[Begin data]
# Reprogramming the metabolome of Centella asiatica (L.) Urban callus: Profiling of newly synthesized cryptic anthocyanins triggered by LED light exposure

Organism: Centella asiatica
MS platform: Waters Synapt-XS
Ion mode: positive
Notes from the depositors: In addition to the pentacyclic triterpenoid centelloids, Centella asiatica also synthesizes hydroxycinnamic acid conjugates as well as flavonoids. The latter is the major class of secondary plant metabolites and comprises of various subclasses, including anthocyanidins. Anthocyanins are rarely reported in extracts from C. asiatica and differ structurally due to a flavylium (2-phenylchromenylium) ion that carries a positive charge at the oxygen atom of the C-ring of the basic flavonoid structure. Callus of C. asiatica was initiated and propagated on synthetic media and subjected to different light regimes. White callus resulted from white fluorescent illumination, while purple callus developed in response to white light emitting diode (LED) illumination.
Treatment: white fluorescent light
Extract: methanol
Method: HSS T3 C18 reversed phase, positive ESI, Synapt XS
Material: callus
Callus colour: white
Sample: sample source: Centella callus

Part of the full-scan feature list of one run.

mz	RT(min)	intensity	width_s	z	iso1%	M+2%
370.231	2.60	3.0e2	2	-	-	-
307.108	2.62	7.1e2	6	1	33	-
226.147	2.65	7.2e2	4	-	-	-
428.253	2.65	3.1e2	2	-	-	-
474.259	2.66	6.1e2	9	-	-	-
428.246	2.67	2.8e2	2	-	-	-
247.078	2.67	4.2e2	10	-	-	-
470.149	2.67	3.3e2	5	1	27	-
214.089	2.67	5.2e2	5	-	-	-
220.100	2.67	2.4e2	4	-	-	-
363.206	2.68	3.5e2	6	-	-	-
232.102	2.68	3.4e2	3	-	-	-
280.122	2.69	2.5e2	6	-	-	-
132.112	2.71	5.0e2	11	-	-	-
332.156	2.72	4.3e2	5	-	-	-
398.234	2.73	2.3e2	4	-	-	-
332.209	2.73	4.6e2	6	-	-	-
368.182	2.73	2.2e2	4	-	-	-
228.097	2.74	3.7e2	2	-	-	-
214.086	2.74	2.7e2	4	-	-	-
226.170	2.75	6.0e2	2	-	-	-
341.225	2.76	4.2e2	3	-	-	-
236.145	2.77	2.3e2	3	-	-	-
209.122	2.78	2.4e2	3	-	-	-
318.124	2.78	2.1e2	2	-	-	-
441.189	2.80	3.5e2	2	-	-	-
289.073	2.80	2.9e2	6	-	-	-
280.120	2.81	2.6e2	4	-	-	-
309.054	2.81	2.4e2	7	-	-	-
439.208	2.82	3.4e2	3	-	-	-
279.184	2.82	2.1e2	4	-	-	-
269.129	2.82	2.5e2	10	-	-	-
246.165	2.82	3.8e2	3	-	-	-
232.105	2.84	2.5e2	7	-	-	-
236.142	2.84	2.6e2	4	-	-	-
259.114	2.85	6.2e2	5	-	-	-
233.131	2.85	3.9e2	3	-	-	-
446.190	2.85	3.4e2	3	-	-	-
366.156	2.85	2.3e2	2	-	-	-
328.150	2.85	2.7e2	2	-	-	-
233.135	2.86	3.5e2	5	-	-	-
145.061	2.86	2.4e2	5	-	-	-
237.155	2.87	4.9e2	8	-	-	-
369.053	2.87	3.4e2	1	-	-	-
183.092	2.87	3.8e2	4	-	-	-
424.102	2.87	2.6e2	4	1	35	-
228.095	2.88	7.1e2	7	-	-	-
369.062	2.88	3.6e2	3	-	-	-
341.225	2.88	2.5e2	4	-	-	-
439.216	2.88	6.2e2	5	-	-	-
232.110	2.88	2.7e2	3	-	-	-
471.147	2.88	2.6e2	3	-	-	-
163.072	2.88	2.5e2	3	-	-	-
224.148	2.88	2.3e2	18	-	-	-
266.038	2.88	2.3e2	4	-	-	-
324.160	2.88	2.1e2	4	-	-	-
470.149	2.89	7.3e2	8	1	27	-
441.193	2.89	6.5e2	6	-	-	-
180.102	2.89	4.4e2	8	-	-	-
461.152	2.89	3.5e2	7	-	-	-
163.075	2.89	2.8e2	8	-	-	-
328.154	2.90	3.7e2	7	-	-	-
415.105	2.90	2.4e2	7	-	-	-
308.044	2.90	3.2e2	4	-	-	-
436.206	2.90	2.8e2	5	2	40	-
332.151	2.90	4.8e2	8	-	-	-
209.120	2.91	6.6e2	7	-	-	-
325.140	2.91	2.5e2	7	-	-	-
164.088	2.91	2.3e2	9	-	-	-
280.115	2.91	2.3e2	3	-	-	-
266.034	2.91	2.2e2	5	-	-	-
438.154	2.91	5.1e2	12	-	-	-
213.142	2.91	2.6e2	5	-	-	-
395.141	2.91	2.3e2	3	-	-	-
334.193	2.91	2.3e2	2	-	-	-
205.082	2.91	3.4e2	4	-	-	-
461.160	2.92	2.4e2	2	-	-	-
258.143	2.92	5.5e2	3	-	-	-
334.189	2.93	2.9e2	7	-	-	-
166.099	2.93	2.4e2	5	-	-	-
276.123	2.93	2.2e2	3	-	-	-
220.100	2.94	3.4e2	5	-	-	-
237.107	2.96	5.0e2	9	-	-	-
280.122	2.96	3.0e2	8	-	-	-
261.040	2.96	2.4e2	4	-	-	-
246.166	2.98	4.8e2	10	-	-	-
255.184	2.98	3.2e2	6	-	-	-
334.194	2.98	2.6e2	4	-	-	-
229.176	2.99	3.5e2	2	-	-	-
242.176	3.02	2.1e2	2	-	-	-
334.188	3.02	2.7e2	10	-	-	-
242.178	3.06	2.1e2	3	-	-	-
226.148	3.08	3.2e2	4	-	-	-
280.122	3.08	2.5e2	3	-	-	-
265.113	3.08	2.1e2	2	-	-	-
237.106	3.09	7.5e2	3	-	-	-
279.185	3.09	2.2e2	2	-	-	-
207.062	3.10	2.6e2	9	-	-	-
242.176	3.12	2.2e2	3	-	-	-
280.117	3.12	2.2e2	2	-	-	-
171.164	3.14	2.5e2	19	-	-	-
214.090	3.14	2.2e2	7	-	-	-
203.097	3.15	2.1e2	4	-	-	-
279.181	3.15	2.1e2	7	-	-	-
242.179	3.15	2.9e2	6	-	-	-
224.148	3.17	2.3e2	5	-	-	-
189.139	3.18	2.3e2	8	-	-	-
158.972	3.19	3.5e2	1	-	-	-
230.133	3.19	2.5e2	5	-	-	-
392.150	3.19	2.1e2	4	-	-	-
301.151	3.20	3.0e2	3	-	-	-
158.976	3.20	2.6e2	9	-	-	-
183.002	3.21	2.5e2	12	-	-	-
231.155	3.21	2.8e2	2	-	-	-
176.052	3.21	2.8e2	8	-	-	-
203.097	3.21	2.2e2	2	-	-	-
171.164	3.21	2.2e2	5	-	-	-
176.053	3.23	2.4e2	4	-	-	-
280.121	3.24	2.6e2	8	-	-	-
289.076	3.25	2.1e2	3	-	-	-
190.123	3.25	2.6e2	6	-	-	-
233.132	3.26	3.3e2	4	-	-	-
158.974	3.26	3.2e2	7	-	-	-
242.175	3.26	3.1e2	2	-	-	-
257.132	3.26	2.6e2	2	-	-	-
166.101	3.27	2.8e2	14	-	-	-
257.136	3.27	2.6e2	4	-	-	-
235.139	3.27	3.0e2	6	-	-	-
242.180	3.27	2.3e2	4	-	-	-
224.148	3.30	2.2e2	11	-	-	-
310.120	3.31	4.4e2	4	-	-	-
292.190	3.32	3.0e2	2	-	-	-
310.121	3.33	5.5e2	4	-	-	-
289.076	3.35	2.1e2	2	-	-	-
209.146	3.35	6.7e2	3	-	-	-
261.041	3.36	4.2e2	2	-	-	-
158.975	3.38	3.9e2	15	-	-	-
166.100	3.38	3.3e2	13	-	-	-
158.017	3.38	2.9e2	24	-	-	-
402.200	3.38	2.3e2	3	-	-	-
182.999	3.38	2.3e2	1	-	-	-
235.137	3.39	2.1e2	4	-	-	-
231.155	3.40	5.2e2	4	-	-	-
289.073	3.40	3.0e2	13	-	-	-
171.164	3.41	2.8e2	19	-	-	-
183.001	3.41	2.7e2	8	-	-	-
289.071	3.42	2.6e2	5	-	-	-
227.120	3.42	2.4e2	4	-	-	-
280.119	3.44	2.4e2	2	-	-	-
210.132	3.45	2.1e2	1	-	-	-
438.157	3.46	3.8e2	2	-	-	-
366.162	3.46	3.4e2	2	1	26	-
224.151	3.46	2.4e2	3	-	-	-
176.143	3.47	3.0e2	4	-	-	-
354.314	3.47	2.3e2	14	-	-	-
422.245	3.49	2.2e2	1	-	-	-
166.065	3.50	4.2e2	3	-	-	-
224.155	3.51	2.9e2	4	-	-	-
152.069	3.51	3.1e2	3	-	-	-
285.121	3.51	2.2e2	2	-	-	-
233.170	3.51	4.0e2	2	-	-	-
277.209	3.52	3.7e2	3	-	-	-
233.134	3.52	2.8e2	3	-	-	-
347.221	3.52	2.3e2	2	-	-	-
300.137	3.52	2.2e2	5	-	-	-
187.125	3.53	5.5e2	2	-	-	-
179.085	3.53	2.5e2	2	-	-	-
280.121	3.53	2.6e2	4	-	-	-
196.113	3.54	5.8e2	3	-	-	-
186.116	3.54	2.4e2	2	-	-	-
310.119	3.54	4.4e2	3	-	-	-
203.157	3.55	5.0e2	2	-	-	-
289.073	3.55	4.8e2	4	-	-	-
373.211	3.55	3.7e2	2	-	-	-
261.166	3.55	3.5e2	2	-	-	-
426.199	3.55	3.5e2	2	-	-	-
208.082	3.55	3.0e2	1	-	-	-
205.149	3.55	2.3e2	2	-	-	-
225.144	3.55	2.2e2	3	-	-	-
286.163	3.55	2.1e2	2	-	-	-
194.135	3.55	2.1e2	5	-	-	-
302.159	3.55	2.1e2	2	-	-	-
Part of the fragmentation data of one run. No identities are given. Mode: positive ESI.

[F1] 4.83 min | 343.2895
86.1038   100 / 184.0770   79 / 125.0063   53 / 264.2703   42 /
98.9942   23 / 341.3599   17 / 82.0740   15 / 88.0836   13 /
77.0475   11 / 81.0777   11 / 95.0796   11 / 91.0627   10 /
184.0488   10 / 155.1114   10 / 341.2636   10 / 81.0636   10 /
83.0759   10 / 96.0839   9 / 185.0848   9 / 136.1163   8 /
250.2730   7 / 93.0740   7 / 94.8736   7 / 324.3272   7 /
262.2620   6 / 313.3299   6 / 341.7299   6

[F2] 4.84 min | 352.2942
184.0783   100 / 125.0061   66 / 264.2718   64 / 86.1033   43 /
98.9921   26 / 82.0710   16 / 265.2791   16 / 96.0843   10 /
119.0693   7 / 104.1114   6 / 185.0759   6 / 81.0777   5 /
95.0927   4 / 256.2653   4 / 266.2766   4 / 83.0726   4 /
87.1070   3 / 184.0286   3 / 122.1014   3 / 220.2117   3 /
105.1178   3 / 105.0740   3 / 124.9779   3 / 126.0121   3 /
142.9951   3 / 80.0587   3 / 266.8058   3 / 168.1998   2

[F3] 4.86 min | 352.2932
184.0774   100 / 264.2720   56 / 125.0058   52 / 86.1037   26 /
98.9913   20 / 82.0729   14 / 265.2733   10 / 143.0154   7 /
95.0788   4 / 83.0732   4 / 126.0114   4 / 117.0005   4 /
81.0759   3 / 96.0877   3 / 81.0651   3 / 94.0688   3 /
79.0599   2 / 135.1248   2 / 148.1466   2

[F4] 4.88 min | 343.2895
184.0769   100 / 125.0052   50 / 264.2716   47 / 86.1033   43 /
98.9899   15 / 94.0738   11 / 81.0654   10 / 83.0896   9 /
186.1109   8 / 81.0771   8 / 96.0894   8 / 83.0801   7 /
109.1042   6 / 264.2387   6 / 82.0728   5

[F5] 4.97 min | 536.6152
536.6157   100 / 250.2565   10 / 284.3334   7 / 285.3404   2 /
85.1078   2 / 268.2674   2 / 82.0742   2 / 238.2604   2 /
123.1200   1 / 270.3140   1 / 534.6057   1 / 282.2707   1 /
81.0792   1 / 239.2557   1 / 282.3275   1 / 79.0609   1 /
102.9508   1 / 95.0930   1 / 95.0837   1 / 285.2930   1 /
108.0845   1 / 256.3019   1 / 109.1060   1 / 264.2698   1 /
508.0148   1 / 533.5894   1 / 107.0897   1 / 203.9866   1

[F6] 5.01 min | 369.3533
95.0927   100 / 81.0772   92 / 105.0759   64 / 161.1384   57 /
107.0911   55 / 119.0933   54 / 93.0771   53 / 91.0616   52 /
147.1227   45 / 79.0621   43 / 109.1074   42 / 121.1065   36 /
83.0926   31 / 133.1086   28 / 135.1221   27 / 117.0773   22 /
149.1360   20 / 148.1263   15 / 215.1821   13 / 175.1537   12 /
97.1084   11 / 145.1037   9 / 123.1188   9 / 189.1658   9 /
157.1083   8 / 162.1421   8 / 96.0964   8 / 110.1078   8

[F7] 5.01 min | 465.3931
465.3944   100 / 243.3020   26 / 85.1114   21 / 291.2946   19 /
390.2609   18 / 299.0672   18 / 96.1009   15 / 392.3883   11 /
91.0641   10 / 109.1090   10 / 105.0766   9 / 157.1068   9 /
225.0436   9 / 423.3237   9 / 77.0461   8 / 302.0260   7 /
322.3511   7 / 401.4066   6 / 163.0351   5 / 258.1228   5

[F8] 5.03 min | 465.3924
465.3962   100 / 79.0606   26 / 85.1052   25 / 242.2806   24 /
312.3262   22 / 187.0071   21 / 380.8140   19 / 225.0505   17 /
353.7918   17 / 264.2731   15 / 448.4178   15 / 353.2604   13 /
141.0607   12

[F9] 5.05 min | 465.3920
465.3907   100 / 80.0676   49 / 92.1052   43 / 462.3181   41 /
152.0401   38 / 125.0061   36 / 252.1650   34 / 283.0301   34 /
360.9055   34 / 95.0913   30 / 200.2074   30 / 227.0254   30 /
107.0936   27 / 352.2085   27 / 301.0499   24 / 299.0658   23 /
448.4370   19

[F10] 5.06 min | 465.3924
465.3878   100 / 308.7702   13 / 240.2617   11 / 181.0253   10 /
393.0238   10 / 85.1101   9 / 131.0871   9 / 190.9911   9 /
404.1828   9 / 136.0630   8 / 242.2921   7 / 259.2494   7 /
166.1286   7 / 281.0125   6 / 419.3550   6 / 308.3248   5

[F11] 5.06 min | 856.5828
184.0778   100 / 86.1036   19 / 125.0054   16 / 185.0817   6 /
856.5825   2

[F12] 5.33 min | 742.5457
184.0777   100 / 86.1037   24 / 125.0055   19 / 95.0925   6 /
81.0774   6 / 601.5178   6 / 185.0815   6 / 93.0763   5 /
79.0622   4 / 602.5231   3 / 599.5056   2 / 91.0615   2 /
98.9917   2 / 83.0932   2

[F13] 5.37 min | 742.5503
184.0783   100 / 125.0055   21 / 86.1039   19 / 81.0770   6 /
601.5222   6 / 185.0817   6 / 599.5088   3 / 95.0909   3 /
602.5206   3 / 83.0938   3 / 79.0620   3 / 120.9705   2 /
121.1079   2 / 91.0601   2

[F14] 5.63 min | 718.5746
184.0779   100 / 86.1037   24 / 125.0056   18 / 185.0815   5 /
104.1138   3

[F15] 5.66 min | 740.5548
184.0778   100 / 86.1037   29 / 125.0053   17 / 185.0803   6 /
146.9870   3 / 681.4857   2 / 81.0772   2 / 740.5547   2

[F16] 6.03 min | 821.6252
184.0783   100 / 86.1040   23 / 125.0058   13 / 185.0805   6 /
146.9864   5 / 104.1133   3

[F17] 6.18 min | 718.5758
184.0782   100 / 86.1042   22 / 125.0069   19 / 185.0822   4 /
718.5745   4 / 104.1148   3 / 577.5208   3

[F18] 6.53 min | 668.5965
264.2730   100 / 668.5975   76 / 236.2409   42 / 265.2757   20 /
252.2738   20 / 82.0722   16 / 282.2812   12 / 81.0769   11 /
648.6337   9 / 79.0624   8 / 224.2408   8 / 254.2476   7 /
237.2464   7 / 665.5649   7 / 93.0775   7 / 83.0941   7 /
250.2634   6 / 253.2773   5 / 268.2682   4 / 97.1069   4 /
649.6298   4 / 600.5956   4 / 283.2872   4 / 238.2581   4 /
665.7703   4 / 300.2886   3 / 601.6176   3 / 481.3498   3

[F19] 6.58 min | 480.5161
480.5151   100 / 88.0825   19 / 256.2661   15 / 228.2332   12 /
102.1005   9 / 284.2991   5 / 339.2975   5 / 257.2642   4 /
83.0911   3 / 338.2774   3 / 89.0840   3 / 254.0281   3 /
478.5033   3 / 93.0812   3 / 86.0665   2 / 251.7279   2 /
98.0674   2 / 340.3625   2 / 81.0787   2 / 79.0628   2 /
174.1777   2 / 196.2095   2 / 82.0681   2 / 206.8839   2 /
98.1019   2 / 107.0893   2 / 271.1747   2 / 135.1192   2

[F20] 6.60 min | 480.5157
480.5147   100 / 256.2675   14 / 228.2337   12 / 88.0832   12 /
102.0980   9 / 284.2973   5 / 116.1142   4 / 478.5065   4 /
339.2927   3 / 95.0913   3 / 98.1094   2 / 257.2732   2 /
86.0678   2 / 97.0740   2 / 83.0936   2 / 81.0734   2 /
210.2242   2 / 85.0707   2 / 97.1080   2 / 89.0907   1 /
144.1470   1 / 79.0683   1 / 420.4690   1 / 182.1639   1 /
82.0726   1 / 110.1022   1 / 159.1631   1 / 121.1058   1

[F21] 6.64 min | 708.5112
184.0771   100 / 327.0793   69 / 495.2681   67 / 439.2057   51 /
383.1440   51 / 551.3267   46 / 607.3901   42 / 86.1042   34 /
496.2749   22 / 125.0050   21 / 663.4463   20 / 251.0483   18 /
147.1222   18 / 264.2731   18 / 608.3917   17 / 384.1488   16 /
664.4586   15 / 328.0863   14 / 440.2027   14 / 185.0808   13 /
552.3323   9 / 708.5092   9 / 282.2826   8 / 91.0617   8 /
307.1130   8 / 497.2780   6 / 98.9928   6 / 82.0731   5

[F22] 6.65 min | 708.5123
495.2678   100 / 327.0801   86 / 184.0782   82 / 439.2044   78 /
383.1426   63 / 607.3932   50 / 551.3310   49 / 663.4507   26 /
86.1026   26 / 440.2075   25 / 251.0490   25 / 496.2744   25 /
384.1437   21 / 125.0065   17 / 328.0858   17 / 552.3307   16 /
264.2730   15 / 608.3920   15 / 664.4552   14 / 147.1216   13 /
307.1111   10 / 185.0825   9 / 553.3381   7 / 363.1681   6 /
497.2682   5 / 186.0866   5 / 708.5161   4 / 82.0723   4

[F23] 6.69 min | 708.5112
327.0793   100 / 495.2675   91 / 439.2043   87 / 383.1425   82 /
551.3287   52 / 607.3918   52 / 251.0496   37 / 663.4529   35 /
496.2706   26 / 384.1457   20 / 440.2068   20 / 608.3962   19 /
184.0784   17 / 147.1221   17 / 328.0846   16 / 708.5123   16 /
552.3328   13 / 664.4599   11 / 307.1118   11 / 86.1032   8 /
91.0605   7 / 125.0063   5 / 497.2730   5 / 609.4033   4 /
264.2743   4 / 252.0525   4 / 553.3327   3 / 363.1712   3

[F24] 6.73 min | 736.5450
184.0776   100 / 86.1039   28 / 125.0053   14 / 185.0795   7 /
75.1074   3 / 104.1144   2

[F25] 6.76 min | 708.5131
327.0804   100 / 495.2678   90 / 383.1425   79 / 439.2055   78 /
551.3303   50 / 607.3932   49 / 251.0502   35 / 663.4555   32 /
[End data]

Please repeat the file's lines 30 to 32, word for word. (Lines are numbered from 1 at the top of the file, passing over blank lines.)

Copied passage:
332.209	2.73	4.6e2	6	-	-	-
368.182	2.73	2.2e2	4	-	-	-
228.097	2.74	3.7e2	2	-	-	-